A sprinkle of paprika

Directions:

Cook the bacon until it is very close to done.  I like to use a cast iron pan.  Stir the bits often so they don’t stick or burn.  Turn off and decant on to a paper towel, leaving the bacon grease in the pan as much as possible.  I turn the heat back on, med high and sauté the onions for at least 5 minutes, until they soften.  I steam the zucchini slices until almost soft 3-5 minutes. Drain the zucchini slices well.  Put the onion slices/pieces on a paper towel to drain.

Rub the butter around the entire bottom and sides of a 9 inch metal pie pan.  Gently tip in the grouts and roll the loose ones so they stick all over the buttered pan.  Let the excess ones cover the bottom with a thicker layer.  I don’t always use all ¾ cup; sometimes I use a tad less.

Put the cottage cheese, milk, thyme and eggs in the blender.  Blend 30 seconds until smooth.

Gently, layer the bacon in the grouted pan, then the mushrooms, onions and zuke.  Sprinkle with the cheese cubes.  Carefully pour in the blended filling and sprinkle with paprika. Sometimes I don’t use zuke (the winter time when it isn’t as tasty) and sometimes I skip the cheese topping.  Occasionally I used smoked paprika for my sprinkling.

Bake 35 min at 325 degrees; maybe 5 extra minutes if it seems really squishy. It shouldn’t be too firm.  As it bakes the buckwheat swells up and forms a crust.  Let stand a minimum of 30 minutes before slicing.  I definitely use a knife around the edge and a pie server for loosening the bottom crust.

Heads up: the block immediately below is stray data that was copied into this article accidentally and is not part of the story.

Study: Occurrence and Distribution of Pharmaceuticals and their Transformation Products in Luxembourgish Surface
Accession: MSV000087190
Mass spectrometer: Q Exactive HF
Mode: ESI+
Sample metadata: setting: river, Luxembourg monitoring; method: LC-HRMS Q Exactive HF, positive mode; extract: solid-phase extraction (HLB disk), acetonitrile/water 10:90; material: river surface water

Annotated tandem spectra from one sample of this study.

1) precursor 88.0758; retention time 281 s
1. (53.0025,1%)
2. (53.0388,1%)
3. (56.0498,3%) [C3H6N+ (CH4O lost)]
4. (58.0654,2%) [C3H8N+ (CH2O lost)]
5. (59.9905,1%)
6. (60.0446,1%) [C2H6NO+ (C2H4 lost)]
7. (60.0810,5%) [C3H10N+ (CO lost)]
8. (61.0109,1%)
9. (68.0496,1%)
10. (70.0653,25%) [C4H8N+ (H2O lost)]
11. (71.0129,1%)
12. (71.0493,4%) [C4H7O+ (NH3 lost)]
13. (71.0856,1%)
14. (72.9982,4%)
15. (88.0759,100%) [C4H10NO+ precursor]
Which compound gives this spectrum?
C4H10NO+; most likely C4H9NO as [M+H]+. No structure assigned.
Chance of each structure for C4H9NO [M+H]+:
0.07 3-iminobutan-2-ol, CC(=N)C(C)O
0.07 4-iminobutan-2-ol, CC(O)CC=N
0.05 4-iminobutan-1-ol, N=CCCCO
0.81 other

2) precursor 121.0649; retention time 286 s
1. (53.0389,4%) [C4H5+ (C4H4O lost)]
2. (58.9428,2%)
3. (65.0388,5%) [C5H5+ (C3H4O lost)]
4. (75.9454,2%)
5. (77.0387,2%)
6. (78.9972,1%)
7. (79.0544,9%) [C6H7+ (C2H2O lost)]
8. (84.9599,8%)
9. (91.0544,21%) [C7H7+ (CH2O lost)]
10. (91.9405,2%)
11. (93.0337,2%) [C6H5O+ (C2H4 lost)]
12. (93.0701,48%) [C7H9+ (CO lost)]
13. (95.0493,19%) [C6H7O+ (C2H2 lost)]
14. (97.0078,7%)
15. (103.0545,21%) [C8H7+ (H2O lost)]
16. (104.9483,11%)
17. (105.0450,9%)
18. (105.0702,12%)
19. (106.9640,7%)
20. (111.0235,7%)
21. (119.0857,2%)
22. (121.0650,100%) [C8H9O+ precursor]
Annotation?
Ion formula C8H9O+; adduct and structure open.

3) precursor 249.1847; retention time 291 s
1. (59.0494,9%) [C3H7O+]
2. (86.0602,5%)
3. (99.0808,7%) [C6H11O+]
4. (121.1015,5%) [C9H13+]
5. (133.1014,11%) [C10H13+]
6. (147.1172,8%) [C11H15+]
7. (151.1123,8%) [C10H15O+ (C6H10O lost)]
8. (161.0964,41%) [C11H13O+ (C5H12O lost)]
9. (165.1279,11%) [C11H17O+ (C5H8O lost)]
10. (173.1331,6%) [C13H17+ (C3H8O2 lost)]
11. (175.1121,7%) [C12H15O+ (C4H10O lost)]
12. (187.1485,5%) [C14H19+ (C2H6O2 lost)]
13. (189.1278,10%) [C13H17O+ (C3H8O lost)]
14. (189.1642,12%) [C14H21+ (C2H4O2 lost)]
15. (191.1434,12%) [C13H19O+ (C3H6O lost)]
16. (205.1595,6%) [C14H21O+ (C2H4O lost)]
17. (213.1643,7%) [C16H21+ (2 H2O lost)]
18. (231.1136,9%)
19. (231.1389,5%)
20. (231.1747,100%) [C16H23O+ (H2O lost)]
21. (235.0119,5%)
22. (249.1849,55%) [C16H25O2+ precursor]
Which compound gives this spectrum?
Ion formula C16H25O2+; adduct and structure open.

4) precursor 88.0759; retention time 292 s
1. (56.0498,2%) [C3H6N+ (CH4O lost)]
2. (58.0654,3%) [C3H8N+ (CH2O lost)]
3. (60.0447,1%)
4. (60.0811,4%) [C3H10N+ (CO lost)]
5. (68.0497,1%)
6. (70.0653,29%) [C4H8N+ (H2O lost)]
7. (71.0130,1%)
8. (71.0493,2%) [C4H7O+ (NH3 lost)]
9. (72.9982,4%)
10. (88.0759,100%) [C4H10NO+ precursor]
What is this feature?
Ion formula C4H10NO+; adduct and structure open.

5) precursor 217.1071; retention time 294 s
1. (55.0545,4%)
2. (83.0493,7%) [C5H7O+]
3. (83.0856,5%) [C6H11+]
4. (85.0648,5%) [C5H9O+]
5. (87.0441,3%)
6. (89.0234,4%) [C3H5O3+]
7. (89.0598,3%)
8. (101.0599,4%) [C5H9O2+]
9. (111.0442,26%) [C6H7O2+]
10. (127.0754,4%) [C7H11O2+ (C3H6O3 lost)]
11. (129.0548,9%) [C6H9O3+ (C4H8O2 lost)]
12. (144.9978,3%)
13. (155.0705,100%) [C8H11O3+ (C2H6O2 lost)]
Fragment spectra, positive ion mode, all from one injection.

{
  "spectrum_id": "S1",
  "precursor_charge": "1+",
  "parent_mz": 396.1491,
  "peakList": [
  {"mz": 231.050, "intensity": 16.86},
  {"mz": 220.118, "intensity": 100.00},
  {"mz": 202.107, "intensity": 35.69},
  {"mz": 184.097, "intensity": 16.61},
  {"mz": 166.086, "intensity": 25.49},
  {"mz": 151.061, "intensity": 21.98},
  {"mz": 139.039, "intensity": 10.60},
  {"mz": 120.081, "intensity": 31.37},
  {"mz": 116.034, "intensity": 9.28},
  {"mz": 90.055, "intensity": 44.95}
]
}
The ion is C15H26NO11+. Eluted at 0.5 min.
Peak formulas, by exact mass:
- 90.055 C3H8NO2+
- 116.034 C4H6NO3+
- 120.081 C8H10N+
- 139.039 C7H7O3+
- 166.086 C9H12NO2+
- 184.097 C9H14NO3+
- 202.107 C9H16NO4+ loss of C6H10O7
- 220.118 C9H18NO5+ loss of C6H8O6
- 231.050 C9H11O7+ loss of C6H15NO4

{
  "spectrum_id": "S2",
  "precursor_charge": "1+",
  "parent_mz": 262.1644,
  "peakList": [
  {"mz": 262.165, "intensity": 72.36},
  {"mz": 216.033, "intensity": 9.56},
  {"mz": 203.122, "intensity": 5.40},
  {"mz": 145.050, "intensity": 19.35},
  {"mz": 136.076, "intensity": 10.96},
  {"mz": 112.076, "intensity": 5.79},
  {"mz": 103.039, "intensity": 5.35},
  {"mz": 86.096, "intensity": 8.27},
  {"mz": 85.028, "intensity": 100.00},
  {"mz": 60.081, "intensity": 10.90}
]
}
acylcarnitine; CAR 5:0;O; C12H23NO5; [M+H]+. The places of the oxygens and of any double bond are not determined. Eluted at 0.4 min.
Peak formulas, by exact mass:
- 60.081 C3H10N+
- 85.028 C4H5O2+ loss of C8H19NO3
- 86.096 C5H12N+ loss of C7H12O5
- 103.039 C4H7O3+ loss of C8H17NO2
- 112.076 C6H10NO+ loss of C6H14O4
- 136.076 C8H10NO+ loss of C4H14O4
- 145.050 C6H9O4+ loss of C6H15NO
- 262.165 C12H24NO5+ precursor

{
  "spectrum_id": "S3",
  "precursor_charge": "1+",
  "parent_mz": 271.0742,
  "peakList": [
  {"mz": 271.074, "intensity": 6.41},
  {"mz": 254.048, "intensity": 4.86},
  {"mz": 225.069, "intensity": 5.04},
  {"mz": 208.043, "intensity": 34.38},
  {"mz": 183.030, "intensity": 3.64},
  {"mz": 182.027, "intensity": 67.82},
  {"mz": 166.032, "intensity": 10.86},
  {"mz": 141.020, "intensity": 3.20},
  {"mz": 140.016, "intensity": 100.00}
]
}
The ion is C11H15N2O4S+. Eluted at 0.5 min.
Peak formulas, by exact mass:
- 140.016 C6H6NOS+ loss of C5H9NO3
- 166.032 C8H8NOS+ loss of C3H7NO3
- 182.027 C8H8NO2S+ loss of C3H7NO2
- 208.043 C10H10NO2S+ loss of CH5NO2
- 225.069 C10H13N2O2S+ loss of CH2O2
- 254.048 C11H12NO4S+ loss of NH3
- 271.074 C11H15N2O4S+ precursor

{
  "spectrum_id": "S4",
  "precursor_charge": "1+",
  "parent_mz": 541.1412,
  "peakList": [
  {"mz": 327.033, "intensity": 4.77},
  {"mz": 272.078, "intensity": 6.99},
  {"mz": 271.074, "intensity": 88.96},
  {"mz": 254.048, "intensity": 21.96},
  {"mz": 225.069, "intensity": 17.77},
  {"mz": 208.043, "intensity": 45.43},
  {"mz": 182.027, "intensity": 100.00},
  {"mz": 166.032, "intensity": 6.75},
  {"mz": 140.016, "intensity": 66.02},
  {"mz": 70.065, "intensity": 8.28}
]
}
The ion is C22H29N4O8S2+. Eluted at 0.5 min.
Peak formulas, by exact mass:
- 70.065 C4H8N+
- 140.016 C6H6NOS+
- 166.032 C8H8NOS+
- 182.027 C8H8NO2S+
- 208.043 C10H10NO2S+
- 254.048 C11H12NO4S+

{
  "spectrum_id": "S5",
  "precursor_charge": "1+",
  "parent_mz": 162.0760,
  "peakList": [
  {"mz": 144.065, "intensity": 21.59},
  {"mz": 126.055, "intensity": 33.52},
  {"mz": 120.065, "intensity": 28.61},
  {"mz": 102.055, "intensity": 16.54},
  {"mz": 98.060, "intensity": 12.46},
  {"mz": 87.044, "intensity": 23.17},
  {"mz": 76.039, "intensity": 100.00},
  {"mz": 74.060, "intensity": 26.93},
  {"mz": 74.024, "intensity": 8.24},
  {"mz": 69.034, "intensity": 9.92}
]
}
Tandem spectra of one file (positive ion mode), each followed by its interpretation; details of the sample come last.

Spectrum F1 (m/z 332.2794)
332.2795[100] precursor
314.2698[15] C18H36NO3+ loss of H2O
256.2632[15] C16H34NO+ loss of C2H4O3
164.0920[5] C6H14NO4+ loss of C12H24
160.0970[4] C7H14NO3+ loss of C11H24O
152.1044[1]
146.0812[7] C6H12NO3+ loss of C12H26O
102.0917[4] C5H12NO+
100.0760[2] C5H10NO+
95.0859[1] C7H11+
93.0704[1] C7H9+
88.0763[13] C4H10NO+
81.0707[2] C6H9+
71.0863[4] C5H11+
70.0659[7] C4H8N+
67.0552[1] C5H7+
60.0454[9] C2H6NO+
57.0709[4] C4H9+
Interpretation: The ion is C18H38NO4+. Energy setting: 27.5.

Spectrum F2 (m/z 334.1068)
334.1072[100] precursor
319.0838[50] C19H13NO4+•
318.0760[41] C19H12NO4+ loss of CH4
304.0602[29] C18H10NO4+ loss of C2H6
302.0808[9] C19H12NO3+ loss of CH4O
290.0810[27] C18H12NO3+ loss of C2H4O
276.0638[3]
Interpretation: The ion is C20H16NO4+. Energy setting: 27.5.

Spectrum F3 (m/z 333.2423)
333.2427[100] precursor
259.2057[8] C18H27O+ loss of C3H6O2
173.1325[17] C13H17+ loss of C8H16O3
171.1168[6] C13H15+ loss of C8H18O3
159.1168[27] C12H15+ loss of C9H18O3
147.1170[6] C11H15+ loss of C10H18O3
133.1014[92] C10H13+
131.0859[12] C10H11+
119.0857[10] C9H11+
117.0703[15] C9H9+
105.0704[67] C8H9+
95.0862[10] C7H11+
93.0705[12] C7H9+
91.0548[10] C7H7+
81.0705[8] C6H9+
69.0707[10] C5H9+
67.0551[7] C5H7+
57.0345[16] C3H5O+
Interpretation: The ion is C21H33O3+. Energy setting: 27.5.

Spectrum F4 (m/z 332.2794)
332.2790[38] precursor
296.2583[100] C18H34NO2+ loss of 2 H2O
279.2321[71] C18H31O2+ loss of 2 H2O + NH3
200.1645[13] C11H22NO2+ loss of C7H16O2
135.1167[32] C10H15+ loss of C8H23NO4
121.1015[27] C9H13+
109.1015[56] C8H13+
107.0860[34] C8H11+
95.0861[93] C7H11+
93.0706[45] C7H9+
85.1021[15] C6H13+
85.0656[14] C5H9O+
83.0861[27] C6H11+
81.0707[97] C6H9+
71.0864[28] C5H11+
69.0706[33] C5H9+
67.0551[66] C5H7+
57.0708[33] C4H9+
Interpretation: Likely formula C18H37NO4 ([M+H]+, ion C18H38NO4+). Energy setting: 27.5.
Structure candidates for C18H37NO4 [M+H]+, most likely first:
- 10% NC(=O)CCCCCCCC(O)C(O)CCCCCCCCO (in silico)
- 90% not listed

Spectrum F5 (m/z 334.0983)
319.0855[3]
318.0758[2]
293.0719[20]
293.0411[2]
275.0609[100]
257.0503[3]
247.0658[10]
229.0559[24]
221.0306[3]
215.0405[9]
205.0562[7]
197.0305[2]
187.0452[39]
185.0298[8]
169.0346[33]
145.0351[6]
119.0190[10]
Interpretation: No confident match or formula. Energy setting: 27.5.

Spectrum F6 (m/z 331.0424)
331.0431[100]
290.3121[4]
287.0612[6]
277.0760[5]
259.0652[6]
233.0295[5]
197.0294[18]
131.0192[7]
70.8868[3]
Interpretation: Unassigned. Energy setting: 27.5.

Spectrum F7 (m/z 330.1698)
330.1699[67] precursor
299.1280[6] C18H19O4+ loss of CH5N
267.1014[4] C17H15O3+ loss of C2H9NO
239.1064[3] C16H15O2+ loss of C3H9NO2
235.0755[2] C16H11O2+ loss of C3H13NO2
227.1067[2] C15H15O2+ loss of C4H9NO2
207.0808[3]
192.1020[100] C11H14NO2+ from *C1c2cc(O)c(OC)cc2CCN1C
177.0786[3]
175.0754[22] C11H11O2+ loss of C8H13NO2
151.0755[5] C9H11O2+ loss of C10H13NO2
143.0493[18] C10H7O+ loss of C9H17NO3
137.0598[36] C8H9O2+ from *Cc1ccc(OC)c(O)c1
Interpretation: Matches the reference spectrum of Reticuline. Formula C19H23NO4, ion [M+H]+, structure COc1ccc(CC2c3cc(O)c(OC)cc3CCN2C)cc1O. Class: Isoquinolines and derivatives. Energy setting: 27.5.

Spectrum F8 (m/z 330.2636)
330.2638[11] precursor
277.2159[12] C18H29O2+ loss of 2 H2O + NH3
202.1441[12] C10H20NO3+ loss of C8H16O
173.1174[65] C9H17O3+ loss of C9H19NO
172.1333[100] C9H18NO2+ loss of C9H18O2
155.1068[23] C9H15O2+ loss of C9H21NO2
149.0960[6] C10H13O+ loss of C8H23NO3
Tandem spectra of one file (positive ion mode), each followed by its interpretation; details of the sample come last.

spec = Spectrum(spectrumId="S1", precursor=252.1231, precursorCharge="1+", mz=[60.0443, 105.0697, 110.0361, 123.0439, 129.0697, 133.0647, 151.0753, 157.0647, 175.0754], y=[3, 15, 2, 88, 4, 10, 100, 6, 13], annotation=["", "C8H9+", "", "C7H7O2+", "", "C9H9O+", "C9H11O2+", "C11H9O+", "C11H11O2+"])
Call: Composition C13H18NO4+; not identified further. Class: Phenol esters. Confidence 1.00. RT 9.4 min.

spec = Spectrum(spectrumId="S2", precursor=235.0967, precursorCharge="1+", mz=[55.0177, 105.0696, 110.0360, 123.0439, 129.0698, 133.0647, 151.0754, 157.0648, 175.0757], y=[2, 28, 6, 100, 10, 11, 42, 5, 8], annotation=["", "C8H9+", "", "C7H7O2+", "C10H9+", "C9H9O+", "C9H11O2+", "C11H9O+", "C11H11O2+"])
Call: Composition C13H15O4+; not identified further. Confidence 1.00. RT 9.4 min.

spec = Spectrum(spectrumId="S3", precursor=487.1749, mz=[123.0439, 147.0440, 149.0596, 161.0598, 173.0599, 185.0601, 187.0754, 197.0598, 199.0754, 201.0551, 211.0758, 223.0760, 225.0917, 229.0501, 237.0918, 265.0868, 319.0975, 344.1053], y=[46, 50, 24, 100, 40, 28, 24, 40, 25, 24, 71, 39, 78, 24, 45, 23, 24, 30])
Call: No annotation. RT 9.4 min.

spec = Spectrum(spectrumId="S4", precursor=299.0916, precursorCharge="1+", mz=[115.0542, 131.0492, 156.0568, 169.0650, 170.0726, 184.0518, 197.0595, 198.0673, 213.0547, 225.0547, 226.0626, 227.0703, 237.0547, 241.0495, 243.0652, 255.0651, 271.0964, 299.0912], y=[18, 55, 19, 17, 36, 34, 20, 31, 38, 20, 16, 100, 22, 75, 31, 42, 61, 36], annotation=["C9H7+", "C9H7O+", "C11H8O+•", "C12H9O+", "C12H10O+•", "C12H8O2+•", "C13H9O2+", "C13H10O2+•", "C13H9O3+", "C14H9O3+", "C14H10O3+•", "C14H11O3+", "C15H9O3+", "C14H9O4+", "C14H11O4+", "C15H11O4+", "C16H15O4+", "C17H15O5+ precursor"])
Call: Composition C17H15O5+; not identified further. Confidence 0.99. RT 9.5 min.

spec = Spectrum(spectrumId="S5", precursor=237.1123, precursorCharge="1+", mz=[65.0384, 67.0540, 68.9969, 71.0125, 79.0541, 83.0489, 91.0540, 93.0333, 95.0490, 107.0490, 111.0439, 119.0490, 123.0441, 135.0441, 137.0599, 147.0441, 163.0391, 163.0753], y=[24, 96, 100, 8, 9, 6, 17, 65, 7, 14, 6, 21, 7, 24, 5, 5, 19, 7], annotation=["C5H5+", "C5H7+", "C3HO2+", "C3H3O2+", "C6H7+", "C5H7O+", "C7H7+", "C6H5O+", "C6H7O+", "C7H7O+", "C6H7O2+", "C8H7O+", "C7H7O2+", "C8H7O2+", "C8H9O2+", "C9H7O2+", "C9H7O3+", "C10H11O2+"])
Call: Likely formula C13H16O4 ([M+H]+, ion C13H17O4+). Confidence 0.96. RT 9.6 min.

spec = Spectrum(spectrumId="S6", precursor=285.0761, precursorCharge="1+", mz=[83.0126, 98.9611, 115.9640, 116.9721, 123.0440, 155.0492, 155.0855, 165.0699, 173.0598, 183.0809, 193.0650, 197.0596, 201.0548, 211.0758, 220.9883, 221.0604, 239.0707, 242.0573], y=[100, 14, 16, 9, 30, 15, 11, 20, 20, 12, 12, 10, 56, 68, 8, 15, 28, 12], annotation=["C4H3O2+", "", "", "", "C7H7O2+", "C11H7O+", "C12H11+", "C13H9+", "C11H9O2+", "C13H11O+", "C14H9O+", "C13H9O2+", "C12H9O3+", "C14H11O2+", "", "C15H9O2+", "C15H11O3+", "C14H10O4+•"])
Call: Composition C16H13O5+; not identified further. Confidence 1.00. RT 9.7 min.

It keeps several days in the fridge if any is left over!  Cover it tightly with plastic wrap.  You can swap out the ingredients as you wish and as to your fridge can provide for fillings.  Just the blender ingredients should stay the same although I have used different milks; please do not use skim milk though because it is too thin and your quiche will not be as yummy as whole milk or half and half can make it.

FYI: buckwheat is not wheat, it is a seed and is somewhat related to rhubarb.  It has no gluten.  Some of you people may be familiar with buckwheat pancakes.  I make buckwheat gnocchi pasta which is yummy.  It is a good ingredient to add to your grain arsenal.

Do try this when the heat cools off a bit.  It only bakes 35 minutes so the oven isn’t running all that long.  Enjoy!

Cheese Filled Fried Zucchini Blossoms….Yes Flowers Fried With Cheese!

Zucchini season is here.  The blossoms, at least, are plentiful and I am expecting many zucchini in a few days.  While no squash are ready to pick I was thinking about the blossoms.  I used to make stuffed blossoms with beer batter.  I hadn’t tried to make them GF yet.  Why not tonight.

I looked up my recipe in the Joy of Cooking; the batter recipe that is.  I was surprised to see it said flour or rice flour.  So I said, why not! No need for a fancy flour blend. I used plain white rice flour in my batter.

I usually use Monterey Jack cheese to fill them but in a pinch some extra sharp cheddar made do.  Or whatever cheese floats your boat; can use almost anything that is not too dry or is runny.